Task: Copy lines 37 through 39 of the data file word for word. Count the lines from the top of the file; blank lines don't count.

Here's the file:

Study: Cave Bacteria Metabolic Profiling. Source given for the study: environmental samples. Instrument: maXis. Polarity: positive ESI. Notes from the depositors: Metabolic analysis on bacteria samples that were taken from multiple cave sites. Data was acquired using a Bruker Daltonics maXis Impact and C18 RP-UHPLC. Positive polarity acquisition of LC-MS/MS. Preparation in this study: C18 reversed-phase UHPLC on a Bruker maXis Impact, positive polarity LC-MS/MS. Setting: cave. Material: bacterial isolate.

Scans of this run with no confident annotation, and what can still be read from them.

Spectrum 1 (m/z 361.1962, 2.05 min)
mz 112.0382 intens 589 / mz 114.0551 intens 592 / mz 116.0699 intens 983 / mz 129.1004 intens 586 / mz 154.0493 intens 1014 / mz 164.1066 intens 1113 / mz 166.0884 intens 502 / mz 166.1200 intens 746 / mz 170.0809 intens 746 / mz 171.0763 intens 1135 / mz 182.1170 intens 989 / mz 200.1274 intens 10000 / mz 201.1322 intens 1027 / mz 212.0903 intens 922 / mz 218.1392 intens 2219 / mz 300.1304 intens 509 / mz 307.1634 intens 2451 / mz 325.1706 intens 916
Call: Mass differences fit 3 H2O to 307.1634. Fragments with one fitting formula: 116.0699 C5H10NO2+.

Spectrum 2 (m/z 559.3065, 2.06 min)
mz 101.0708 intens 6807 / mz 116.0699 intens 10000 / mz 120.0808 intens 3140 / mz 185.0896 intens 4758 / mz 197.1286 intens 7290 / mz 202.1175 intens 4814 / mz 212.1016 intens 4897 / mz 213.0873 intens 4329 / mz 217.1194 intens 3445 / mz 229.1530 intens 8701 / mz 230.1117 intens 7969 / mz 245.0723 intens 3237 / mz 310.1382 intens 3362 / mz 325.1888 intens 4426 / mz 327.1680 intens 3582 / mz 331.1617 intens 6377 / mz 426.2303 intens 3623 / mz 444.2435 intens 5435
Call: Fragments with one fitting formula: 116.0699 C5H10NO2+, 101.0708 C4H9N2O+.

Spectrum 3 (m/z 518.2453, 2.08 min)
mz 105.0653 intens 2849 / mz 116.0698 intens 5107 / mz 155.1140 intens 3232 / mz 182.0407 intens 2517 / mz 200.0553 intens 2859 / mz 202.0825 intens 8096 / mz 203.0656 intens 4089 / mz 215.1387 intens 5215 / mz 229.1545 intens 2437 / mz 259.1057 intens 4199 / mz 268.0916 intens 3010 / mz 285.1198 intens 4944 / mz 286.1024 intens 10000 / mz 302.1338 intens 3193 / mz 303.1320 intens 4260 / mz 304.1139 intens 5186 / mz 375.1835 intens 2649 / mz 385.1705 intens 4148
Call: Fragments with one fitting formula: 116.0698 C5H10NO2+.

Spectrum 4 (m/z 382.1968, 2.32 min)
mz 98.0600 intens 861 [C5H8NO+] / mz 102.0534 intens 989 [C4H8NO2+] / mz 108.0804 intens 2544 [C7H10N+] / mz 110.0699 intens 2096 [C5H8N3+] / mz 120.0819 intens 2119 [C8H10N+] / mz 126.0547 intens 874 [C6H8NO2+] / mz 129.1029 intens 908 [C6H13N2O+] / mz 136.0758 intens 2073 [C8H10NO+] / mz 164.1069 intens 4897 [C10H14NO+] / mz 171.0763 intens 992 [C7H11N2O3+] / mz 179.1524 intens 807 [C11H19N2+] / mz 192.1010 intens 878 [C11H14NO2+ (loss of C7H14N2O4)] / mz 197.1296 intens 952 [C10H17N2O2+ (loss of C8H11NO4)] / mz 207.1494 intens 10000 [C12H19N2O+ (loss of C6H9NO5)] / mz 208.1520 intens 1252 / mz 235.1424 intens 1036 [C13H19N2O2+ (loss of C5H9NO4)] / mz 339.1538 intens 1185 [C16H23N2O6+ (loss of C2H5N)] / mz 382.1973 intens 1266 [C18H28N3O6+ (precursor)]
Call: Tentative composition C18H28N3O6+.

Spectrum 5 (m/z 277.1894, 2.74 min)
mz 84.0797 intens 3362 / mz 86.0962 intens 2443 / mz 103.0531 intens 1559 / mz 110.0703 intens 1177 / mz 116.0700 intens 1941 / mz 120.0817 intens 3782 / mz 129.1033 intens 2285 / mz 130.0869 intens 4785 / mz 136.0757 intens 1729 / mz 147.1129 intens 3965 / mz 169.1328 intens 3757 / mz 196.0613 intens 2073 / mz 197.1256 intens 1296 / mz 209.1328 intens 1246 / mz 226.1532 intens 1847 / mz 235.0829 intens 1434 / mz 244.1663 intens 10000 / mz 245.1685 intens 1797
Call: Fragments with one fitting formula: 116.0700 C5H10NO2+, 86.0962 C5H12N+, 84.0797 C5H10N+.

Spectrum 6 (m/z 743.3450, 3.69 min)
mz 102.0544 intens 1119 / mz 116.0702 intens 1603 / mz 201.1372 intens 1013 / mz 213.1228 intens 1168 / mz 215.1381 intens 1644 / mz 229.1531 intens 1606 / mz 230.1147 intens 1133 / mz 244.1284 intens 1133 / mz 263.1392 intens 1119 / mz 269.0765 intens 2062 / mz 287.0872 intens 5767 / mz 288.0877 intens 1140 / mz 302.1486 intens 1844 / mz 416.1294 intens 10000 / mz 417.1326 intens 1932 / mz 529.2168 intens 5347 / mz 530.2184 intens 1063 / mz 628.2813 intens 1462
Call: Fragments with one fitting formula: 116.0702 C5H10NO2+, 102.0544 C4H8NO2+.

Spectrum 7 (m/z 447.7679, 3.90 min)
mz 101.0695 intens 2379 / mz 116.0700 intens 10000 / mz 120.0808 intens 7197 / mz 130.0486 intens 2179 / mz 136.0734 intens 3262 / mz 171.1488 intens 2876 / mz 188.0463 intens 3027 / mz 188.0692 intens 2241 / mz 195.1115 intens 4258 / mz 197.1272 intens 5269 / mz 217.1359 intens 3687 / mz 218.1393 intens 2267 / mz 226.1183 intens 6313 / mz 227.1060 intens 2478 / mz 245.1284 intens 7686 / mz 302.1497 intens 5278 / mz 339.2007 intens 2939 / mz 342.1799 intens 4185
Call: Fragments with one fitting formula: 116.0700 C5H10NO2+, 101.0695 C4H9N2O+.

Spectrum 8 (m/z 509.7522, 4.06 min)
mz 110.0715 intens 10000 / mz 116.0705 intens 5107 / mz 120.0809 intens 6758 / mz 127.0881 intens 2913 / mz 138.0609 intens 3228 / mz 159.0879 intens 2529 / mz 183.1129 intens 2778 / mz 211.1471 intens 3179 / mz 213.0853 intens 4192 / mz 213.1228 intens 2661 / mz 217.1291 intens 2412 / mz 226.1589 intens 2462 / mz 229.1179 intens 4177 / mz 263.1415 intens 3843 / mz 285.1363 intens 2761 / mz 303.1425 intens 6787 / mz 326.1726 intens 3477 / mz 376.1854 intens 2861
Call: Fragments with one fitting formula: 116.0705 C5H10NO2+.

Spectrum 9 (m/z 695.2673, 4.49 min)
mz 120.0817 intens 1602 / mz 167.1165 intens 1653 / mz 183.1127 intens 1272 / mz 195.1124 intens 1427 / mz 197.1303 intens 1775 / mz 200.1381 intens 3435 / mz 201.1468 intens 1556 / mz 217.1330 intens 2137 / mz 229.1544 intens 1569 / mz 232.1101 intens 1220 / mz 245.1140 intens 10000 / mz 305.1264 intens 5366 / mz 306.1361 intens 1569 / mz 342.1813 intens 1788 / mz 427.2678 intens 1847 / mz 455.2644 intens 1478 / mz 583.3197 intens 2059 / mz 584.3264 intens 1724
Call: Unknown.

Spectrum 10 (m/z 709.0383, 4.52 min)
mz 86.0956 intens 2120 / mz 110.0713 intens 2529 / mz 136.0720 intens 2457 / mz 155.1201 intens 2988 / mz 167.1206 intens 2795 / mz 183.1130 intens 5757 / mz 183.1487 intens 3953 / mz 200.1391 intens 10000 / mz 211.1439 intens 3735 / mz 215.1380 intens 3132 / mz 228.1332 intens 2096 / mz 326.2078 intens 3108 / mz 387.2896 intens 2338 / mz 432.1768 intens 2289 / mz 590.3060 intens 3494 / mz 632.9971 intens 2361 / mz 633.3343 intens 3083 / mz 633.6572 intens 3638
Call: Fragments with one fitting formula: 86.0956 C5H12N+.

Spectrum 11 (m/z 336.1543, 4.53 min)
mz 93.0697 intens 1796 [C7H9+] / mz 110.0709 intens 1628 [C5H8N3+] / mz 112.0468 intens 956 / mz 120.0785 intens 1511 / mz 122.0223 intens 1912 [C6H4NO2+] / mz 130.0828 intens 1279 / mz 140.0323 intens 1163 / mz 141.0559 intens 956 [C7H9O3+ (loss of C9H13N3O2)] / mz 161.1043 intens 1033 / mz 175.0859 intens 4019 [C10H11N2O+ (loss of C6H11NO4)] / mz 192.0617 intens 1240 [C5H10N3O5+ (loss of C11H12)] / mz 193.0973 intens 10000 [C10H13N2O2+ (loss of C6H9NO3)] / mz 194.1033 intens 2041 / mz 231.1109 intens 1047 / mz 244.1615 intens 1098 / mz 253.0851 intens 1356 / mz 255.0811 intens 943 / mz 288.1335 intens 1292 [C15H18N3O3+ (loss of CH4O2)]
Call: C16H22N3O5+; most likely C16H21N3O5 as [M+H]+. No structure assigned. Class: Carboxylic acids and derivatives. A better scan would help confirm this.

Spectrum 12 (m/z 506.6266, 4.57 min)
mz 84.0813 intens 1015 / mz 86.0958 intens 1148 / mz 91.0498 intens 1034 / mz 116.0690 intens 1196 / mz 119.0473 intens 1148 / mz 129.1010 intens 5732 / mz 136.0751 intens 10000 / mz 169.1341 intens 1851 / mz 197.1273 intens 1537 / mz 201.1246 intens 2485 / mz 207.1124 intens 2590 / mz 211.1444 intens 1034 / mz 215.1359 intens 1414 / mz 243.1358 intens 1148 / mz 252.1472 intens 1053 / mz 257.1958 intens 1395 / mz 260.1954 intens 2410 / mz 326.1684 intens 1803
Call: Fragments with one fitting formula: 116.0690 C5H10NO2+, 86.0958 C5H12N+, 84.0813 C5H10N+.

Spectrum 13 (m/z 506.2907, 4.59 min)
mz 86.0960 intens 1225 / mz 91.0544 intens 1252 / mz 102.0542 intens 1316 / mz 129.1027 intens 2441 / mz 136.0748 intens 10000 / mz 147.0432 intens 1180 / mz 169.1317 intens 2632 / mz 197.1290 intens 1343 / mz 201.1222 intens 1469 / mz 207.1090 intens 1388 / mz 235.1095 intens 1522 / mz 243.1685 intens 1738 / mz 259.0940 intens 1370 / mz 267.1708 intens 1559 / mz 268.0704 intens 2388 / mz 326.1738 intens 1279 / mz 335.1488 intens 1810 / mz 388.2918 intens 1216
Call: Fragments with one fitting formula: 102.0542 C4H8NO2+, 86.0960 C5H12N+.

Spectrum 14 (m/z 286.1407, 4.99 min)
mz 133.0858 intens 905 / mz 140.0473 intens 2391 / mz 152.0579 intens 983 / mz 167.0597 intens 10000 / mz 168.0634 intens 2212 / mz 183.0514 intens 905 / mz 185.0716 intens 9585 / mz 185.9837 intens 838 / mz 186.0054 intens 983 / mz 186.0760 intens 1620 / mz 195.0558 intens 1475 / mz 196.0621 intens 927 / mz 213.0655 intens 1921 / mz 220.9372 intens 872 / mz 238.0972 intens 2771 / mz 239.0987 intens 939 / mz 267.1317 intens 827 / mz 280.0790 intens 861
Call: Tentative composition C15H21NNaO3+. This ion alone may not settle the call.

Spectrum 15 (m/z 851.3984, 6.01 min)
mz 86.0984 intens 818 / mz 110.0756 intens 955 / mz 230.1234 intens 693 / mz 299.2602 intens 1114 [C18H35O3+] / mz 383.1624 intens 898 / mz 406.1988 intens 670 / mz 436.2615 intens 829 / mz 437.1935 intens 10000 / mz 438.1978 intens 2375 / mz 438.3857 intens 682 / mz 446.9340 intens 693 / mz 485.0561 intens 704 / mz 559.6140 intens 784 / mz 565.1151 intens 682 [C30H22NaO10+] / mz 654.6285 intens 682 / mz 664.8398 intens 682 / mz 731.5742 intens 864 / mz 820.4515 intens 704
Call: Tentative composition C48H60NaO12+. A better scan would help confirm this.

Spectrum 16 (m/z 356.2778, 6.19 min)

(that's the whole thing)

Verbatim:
mz 84.0813 intens 1015 / mz 86.0958 intens 1148 / mz 91.0498 intens 1034 / mz 116.0690 intens 1196 / mz 119.0473 intens 1148 / mz 129.1010 intens 5732 / mz 136.0751 intens 10000 / mz 169.1341 intens 1851 / mz 197.1273 intens 1537 / mz 201.1246 intens 2485 / mz 207.1124 intens 2590 / mz 211.1444 intens 1034 / mz 215.1359 intens 1414 / mz 243.1358 intens 1148 / mz 252.1472 intens 1053 / mz 257.1958 intens 1395 / mz 260.1954 intens 2410 / mz 326.1684 intens 1803
Call: Fragments with one fitting formula: 116.0690 C5H10NO2+, 86.0958 C5H12N+, 84.0813 C5H10N+.

Spectrum 13 (m/z 506.2907, 4.59 min)